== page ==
Meet the People Making 2017 the Year of the Trans Candidate

04 Kristen Browde

Kristen Browde, New Castle Town Supervisor

Kristen Browde could also win the distinction of being the first trans elected official in New York State. She is running for town supervisor, a position equivalent to mayor, in New Castle, located in New York’s Westchester County. A Democrat, she will face Republican incumbent Robert Greenstein in November.

Browde says she knows her trans status makes headlines — she transitioned last year — but it is less important than how she’ll govern. “Yeah, people are going to be focused on that, but I’ve got to tell you this: My gender isn’t going to balance the budget,” she told local paper The Journal News in April. “My gender isn’t going to fill a pothole or get the streets plowed of snow. My gender isn’t really going to be the factor that makes people’s lives in New Castle better. But what I do in office? That will.” Browde said her priorities include enhancing local public schools; one of her two sons is a student there.

But she won’t shove her trans indentity into the background either. “People say, why can’t you just be quiet and blend into society and nobody’s going to know that you’re trans, and that’s probably true,” she told The Journal News. “But a friend of mine put it greatly, and it’s a line that I use all of the time. It’s that I don’t hide my past, because in not hiding my past, I might help someone else to not hide their future.”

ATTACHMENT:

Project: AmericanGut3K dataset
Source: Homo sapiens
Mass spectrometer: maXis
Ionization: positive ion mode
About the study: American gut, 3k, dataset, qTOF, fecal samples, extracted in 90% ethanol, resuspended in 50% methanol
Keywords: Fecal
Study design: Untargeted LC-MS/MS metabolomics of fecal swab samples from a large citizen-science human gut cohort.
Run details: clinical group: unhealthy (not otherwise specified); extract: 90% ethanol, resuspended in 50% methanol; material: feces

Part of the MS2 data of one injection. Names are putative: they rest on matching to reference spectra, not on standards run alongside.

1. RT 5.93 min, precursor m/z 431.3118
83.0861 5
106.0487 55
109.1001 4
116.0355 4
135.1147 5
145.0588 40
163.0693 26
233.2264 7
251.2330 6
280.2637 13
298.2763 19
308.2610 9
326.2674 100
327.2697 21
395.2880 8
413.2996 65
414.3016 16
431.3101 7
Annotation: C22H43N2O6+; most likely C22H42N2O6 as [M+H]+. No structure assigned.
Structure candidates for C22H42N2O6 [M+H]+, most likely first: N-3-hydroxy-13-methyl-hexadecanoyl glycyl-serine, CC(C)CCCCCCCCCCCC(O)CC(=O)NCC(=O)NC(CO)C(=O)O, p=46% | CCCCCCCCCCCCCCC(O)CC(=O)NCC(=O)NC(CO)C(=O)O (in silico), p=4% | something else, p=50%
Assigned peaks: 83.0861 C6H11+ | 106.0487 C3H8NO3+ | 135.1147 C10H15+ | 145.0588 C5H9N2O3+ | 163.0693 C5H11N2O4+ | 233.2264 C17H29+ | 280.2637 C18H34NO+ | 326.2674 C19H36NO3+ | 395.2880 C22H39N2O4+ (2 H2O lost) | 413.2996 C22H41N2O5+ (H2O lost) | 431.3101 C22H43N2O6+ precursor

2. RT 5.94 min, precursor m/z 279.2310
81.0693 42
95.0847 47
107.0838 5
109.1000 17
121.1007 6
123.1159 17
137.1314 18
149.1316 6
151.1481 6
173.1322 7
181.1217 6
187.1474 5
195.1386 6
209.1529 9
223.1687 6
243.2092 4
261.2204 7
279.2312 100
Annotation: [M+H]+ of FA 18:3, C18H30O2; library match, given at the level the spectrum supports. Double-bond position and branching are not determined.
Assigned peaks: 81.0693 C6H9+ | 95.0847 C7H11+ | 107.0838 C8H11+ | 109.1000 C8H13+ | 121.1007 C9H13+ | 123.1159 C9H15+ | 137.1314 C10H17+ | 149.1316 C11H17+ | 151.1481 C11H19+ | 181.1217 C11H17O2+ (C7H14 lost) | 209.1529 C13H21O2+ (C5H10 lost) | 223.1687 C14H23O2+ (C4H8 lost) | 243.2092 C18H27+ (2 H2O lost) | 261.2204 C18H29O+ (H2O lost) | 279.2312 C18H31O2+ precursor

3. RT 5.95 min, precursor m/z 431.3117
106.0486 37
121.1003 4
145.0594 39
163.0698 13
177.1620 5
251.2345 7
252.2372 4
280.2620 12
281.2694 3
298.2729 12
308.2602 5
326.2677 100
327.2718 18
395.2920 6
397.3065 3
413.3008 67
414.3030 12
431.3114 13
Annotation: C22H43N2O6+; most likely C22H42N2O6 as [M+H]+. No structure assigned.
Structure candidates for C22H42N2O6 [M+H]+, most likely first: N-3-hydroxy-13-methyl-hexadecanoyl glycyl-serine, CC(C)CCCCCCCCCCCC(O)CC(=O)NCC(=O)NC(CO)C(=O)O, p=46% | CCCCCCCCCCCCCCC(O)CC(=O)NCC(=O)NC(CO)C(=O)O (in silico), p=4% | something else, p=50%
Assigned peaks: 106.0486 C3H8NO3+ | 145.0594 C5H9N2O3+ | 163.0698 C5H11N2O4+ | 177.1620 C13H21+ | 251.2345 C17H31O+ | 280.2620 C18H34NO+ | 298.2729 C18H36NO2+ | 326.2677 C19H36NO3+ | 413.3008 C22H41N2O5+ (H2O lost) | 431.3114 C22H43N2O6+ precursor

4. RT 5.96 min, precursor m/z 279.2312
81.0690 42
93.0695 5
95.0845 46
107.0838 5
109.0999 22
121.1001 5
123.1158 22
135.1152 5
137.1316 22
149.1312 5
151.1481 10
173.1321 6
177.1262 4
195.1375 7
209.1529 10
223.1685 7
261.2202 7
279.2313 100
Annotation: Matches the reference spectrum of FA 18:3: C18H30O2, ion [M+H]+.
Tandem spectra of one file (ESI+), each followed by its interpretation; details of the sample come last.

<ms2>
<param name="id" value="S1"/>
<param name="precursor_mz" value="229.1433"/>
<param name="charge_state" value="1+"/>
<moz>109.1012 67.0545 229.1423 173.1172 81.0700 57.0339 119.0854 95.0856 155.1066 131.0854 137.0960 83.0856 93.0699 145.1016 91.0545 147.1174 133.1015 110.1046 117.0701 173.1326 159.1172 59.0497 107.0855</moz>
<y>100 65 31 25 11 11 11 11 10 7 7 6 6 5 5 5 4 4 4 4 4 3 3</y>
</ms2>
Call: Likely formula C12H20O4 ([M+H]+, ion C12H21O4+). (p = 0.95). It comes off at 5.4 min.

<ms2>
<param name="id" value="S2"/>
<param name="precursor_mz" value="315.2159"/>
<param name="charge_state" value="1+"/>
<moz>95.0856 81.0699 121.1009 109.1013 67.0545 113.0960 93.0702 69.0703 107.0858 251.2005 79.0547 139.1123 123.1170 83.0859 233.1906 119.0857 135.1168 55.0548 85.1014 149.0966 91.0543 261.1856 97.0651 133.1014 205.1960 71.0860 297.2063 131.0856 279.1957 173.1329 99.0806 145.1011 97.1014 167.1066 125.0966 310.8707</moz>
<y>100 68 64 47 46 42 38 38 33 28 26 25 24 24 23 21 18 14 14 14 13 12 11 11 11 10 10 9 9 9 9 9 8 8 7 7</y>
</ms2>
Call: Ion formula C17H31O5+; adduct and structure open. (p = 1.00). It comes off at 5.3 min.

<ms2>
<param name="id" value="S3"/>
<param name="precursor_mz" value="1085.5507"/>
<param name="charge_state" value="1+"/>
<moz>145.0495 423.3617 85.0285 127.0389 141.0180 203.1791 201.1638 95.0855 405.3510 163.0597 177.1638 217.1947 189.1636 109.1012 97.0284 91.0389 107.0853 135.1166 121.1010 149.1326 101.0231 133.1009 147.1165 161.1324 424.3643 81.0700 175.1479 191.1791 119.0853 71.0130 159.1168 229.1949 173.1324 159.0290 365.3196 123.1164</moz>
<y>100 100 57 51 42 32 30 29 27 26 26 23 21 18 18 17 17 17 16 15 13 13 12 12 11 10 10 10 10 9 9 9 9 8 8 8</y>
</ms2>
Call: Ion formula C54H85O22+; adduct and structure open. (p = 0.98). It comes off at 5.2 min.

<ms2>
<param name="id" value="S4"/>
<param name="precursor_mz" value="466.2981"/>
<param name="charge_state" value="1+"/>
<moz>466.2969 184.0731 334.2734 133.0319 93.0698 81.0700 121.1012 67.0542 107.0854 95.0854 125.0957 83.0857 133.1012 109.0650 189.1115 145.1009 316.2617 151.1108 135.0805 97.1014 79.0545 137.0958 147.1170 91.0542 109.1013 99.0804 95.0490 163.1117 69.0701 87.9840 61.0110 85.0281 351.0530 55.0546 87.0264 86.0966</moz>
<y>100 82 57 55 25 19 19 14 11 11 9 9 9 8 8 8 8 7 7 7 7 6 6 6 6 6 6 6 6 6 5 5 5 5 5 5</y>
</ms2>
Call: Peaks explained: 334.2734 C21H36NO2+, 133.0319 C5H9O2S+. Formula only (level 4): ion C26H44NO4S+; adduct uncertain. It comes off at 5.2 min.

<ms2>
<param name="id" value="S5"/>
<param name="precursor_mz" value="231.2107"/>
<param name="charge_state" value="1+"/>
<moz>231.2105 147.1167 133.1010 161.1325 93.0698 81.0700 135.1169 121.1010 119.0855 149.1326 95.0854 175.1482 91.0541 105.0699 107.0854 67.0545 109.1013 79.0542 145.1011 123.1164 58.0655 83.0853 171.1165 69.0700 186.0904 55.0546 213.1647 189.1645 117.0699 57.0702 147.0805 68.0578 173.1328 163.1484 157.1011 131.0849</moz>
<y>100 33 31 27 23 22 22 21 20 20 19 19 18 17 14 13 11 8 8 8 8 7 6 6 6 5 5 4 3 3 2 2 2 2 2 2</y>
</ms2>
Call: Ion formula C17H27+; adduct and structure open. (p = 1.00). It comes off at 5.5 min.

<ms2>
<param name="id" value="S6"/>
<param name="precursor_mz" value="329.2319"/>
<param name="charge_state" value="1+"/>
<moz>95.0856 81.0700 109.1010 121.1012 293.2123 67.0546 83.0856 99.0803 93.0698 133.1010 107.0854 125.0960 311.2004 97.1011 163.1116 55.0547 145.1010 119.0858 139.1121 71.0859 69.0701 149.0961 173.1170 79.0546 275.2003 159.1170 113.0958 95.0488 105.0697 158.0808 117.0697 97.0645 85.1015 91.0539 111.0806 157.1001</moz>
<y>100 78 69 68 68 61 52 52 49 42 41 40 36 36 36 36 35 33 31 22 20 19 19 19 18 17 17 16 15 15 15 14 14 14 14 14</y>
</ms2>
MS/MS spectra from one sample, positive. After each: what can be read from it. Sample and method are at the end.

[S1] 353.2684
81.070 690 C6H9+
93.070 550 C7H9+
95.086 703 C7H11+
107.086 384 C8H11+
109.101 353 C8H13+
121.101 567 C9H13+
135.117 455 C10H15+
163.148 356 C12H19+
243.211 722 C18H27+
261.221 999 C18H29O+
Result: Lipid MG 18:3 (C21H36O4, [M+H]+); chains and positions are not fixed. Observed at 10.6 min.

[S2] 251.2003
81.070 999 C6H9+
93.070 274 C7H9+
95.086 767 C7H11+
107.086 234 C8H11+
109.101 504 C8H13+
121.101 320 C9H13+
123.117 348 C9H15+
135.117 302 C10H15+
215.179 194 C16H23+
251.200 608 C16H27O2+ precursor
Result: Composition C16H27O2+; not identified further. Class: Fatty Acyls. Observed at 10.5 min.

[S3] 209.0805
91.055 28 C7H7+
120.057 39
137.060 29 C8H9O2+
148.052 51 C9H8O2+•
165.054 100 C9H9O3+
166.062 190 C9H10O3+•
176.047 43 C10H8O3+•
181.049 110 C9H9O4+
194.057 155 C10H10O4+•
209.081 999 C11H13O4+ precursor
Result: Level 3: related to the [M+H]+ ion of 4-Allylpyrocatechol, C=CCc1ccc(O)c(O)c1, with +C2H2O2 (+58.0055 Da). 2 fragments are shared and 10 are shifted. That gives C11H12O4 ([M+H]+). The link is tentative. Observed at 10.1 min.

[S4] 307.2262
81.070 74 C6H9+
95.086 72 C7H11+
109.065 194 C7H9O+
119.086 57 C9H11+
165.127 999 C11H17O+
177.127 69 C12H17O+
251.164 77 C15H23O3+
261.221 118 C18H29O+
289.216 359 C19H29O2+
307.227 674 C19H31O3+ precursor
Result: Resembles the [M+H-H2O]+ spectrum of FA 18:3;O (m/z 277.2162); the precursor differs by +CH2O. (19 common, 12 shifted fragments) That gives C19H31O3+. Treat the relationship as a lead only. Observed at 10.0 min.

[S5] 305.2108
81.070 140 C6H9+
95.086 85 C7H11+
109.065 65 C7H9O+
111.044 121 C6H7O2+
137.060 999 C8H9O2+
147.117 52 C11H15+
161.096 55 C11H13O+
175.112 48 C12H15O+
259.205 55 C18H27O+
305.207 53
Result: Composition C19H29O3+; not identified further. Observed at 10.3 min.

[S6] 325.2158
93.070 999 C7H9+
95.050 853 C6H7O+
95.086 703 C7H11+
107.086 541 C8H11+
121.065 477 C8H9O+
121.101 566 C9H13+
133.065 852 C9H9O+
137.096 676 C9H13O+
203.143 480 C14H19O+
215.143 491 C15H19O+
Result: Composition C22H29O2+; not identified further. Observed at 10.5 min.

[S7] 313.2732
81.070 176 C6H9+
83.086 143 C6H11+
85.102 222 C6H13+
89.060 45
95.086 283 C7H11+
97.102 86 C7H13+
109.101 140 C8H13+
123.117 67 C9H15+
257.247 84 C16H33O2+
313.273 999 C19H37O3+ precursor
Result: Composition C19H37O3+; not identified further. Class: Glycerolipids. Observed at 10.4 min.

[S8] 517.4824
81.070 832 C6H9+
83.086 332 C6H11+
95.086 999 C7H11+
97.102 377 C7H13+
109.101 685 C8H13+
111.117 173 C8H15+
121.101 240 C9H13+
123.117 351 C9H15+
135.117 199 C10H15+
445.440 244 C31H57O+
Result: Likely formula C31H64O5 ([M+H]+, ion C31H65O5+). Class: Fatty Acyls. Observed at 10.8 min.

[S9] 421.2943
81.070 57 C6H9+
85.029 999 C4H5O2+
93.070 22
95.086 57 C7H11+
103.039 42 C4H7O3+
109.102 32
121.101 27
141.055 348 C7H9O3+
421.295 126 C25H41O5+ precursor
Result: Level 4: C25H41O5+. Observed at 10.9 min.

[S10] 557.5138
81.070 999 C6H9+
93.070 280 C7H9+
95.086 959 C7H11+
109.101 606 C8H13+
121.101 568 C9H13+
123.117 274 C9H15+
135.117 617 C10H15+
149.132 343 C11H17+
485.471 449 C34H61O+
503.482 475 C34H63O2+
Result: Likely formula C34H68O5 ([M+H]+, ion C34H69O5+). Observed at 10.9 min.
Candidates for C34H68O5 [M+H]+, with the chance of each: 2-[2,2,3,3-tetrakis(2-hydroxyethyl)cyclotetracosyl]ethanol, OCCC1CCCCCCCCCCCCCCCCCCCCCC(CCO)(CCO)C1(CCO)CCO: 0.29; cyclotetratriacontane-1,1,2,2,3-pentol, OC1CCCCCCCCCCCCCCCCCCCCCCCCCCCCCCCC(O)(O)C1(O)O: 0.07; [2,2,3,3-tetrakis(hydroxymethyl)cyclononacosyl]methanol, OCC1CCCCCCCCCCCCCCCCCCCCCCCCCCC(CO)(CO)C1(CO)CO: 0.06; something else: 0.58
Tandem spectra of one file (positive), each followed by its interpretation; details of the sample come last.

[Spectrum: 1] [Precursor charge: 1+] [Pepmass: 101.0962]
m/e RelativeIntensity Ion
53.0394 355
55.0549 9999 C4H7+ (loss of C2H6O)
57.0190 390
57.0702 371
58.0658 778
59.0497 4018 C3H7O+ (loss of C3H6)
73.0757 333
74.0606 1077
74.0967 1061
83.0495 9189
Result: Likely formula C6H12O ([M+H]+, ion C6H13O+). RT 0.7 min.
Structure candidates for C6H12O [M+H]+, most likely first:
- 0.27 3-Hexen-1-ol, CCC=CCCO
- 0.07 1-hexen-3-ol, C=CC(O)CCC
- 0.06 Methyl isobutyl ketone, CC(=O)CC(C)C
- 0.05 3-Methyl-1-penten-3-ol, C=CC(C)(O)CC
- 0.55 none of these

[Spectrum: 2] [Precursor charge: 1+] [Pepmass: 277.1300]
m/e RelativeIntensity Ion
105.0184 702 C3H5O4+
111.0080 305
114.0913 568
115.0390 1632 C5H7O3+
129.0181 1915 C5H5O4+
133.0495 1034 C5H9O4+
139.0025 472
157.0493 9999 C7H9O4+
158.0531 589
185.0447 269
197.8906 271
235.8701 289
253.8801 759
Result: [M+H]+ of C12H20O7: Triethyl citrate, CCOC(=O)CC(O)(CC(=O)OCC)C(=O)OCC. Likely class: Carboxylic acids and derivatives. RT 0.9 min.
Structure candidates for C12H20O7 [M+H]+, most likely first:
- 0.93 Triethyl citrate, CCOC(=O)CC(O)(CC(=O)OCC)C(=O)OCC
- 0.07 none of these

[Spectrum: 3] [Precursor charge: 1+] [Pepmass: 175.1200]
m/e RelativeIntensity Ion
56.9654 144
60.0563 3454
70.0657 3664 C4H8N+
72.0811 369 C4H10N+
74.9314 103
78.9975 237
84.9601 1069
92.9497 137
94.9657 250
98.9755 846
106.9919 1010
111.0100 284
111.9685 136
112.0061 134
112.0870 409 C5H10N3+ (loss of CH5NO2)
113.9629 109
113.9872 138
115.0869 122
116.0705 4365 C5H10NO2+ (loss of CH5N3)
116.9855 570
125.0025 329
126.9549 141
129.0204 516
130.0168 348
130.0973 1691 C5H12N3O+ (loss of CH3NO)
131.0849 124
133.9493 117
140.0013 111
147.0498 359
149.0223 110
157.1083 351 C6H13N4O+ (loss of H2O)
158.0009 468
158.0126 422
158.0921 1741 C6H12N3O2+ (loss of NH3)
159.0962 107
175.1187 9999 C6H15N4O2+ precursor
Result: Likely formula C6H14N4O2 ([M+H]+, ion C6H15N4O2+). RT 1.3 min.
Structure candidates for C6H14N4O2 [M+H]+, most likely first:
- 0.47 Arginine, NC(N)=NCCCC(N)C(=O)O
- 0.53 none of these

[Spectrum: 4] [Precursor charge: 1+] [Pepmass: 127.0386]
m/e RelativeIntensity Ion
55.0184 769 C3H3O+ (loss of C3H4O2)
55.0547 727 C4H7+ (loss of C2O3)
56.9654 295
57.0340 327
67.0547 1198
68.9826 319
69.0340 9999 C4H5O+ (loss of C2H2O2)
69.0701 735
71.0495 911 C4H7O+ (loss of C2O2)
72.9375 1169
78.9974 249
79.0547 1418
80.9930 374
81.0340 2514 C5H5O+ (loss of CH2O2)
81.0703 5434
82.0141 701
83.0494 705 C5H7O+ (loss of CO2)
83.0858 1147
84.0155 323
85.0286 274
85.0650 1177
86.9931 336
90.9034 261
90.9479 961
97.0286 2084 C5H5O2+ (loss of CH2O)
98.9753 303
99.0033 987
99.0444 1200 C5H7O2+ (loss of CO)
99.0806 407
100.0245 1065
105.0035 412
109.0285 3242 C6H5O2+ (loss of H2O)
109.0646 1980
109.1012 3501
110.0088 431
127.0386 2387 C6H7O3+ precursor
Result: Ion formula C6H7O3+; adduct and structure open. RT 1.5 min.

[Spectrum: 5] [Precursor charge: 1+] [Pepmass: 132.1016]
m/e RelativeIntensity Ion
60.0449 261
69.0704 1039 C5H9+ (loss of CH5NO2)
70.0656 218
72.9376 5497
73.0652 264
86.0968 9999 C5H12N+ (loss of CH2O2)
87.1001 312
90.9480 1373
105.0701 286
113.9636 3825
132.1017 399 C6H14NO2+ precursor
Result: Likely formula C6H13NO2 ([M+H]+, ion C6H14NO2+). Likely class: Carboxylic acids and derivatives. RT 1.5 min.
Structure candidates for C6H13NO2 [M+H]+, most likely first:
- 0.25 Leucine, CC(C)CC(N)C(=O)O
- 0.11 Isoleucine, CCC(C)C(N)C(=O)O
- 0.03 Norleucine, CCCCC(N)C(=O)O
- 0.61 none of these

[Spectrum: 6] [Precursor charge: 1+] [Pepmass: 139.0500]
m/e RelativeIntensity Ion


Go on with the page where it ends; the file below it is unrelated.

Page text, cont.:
Another thing that will make headlines is that if she wins, she will have two very famous constituents — Hillary and Bill Clinton. Chappaqua, where they live, is a “hamlet” within the boundaries of New Castle. Browde leads a Democratic slate, which also includes Town Board candidates Ivy Pool and Gail Merkels, called Up2Us; it grew out of Chappaqua Friends of Hillary. Browde campaigned for Hillary Clinton in North Carolina.

Browde is an attorney and former CBS News reporter and anchor who won Emmys and other plaudits as a journalist. She moved to New Castle in 2004 and served as secretary of the town’s Board of Ethics from its inception, resigning earlier this year when she agreed to run for office. She still serves both on the Chappaqua Central School District’s Financial Advisory Committee and the town’s Inclusion and Diversity Committee.

She is a member of the board of trustees of the AFTRA Pension Fund, serving on its investment committee, a member of the board of directors of the LGBT Bar Association of Greater New York, and a founding member of the Transgender Bar Association.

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